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How to do QC inspections by yourself

By Renaud Anjoran in 'Quality Inspection Blog'

A sourcing agent working out of Shenzhen recently asked me for some advice. He just moved to China and he is going to do his first QC inspections for one of his clients.


Going through all the details and all the possible situations would be too long. But a lot of valuable tips have been published, on this blog and elsewhere, that can help him get a bit more professional. So here is what I can advise my reader to do:

An overview of terms and conditions

I already listed some of the conditions to set straight before inspection starts.

Most inspection companies also add a note, at the end of their reports, about the limits of inspection findings. Here is an example:

This report reflects our findings at time and place of inspection. This report does not relieve suppliers from their contractual liabilities or prejudice buyers’ right for compensation for any apparent and/or hidden defects not detected during our random inspection or occurring thereafter.

Finally, you should make it clear (to your client) that your responsibility may not be engaged in case the products are found to be unsellable upon arrival. At the very least, there should be a put a cap on that responsibility.

Preparing the QC checklist

I don’t have much to add to Andrew’s excellent article: How To Create A Product QC Checklist.

Red it carefully, ask questions to the importer (who hopefully knows what he wants in details) and to the supplier (who should be able to offer precise specs, and maybe reports of past inspections focusing on the same products).

A professional inspector, with experience in the products to check, is at least twice as effective at finding quality issues than someone with no such experience. He is also at least twice as fast at his job. But a good list of checkpoints helps tremendously.

Using a conformity sample

Using a sample to assess conformity of production makes everything easier. You’ll have to ask the buyer for a sample, if possible… You will be in one of the below solutions (listed from the safest to the riskiest):

  • The buyer receives samples, approves them, and sends one to you (or to the factory in a sealed package);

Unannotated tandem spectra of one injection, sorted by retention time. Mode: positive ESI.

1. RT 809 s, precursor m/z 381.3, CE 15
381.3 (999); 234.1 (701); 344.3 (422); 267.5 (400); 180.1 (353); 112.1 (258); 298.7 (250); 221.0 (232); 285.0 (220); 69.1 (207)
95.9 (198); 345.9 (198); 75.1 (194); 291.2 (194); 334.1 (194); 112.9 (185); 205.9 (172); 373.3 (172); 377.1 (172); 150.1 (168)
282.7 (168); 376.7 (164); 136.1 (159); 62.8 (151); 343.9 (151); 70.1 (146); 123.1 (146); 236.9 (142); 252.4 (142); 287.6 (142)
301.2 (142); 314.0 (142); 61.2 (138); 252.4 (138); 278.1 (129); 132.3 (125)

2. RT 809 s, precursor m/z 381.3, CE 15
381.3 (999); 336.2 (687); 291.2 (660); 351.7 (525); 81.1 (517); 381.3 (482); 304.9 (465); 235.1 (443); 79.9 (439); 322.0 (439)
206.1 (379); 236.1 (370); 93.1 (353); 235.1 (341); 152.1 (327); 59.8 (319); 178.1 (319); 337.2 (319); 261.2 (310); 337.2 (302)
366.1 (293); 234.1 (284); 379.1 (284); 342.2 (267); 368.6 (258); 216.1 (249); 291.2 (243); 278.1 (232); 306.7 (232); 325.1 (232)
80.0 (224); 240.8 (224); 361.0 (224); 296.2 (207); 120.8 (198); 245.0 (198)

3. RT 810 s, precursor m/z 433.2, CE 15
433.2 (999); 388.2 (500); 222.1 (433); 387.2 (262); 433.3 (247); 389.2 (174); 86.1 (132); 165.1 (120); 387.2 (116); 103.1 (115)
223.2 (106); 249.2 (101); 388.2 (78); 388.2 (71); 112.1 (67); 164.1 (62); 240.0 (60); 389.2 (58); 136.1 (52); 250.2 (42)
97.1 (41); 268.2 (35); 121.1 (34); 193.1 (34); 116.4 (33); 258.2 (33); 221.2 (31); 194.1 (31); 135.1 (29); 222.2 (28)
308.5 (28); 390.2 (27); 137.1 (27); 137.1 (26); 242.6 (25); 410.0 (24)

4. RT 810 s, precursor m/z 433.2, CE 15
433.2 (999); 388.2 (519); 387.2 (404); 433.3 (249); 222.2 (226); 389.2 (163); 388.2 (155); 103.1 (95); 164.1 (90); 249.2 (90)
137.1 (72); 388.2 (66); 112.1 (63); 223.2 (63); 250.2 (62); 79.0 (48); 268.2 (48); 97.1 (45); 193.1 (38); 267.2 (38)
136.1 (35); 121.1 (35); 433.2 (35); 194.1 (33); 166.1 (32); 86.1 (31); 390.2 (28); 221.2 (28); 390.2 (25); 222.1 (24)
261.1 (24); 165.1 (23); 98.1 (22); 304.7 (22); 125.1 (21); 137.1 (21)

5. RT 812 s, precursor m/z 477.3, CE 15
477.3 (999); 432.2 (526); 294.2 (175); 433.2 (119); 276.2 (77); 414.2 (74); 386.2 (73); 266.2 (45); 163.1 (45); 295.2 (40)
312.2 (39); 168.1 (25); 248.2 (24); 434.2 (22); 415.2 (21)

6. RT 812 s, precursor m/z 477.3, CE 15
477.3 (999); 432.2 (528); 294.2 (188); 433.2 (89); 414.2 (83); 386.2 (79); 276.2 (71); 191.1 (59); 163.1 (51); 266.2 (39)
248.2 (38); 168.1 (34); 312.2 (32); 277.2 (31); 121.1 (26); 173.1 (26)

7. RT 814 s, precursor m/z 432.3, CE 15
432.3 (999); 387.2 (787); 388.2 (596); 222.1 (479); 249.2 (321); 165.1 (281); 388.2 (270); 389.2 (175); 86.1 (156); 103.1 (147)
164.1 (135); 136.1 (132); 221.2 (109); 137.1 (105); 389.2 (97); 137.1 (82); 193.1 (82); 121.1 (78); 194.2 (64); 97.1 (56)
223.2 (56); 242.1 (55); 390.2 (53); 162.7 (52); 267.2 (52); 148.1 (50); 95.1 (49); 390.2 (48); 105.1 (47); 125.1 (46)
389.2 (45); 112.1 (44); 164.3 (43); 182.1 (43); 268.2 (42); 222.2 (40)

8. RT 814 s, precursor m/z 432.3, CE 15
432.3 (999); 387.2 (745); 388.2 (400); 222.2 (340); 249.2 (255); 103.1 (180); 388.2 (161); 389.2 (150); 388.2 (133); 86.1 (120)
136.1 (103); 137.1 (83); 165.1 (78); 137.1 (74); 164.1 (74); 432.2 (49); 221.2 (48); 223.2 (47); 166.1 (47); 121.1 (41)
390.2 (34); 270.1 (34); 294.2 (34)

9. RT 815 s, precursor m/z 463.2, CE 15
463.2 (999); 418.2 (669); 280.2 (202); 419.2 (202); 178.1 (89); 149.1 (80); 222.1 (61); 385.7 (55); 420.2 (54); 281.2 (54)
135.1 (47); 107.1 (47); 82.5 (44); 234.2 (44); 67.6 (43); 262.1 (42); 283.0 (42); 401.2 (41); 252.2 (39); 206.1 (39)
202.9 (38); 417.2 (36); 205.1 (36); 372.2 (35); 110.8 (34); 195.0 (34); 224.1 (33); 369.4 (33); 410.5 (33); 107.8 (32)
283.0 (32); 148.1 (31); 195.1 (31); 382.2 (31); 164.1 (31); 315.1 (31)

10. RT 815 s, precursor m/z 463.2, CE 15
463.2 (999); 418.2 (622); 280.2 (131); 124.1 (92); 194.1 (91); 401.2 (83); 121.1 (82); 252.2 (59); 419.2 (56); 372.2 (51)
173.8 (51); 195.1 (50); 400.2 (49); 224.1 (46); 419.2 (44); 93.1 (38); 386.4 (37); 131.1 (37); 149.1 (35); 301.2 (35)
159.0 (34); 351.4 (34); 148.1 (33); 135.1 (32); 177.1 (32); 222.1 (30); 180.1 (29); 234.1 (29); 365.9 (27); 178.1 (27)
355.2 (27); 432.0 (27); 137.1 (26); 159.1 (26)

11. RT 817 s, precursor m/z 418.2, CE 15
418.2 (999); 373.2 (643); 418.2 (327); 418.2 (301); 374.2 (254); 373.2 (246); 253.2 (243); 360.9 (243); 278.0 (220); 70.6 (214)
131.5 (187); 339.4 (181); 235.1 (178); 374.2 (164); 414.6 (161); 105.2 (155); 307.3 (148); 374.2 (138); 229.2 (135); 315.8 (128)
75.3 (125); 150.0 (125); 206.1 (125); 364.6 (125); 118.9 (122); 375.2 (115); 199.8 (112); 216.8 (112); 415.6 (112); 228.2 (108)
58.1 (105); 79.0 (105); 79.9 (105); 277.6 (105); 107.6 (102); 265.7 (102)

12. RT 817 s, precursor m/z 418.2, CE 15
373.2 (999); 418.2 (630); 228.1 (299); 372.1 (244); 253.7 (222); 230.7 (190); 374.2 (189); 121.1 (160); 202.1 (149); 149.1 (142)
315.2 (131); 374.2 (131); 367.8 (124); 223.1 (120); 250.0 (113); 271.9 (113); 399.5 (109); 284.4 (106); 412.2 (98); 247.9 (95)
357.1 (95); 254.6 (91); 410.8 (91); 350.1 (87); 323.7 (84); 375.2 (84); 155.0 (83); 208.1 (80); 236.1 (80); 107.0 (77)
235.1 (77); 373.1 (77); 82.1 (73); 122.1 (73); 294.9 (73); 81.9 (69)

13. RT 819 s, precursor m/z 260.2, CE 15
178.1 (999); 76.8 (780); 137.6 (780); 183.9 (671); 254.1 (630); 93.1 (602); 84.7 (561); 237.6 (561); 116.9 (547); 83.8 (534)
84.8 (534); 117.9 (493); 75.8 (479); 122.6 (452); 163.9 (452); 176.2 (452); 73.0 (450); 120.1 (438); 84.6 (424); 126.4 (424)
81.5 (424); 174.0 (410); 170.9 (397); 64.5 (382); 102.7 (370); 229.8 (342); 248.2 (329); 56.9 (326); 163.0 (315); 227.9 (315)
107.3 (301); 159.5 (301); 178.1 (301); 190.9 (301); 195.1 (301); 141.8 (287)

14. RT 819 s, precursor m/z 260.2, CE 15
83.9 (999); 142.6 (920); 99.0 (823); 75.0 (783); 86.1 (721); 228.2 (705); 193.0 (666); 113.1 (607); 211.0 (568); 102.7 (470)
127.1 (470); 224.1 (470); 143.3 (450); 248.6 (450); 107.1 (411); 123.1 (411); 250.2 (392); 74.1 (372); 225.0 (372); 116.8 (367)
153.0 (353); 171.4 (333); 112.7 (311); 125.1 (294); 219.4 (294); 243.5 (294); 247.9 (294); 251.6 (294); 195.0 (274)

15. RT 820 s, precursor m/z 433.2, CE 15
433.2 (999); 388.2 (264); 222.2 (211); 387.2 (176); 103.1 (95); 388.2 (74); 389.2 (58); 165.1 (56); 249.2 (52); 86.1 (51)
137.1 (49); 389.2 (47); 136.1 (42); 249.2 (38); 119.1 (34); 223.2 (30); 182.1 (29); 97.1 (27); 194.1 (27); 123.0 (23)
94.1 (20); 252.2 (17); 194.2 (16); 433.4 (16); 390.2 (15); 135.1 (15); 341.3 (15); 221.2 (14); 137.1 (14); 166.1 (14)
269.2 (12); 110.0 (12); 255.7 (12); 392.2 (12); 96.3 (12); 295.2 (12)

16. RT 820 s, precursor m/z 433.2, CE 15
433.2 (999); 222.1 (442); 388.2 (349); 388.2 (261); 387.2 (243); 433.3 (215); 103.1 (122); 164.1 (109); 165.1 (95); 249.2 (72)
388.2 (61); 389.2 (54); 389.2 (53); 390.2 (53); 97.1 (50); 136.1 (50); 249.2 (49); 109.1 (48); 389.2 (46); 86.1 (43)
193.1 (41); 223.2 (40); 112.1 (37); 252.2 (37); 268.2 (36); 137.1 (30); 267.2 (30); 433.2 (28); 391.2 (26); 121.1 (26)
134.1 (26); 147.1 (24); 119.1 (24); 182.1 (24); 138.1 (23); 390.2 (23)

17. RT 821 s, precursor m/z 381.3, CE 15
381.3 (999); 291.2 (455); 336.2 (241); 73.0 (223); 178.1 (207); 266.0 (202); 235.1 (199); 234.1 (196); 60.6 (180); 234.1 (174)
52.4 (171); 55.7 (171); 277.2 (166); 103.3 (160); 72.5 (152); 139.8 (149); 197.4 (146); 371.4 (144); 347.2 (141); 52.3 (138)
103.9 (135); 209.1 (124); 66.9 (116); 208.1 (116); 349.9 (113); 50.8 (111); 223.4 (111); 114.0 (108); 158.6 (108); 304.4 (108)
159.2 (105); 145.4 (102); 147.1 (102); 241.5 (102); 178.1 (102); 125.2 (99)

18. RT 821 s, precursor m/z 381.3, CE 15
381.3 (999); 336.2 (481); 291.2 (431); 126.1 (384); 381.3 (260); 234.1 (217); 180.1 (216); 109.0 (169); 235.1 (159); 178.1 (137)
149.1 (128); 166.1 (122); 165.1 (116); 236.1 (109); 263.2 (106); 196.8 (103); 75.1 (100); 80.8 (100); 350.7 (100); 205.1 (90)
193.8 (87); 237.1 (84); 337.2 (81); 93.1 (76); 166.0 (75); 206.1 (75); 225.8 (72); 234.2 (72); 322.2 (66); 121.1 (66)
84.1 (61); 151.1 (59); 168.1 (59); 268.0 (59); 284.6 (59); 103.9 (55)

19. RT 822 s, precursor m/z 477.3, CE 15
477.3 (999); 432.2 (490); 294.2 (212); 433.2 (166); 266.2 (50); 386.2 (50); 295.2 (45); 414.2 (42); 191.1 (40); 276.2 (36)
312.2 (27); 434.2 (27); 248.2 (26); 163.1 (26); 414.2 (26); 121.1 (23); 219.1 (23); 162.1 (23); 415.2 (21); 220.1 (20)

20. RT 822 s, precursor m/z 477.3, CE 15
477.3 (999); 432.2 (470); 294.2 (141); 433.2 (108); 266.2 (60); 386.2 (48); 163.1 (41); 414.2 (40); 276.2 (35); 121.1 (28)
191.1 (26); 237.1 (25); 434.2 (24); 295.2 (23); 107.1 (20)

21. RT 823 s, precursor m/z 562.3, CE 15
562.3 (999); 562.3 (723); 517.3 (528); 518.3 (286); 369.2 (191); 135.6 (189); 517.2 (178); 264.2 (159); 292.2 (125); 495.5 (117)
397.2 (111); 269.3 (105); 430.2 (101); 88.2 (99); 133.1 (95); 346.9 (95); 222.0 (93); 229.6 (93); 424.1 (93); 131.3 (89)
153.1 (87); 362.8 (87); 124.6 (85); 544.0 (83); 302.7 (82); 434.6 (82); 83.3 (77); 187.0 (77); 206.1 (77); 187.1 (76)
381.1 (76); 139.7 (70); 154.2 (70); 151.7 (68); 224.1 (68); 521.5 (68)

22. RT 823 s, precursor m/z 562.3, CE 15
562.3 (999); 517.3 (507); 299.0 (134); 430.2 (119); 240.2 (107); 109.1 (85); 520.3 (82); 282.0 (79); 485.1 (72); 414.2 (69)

• The buyer approves some samples in the factory and signs on them;
  • The buyer approves some samples and counts on the factory to keep the copies of these samples for their internal inspections and to show them to you as well;
  • No sample is approved, and the buyer has no clear reference of what is acceptable.

Calculating a sampling plan

If you really want to get as close as possible to professional inspections, take 30 min and read Quality Control Basics. Then you can use our free e-tool for generating a sampling plan.

It should help you decide how many samples to check and how many defects is the maximum. It is important to use the statistics that everybody uses in the QC industry, because it is unlikely that a supplier will criticize their usage.

Important: be realistic about how many samples you can check in a day of working in a Chinese factory. Especially if you try to fit two inspections (or different products) into one day.

Communication and accountability

Take lots of photos. Count the defects and show the discrepancies in front of a factory manager, and have him sign a handwritten temporary report.

A very important message to get to the supplier is that shipment is not authorized yet, whatever the result of this inspection. Only an email from their customer will fill that purpose. The best is to write this clearly on the handwritten report that they sign.

I tried to list the most important things… Did I forget something crucial?

Renaud Anjoran is the founder of Sofeast Quality Control and helps importers to improve and secure their product quality in China. He writes advice for importers on the Quality Inspection blog. He lives full time in Shenzhen, China. You can contact him at This email address is being protected from spambots. You need JavaScript enabled to view it..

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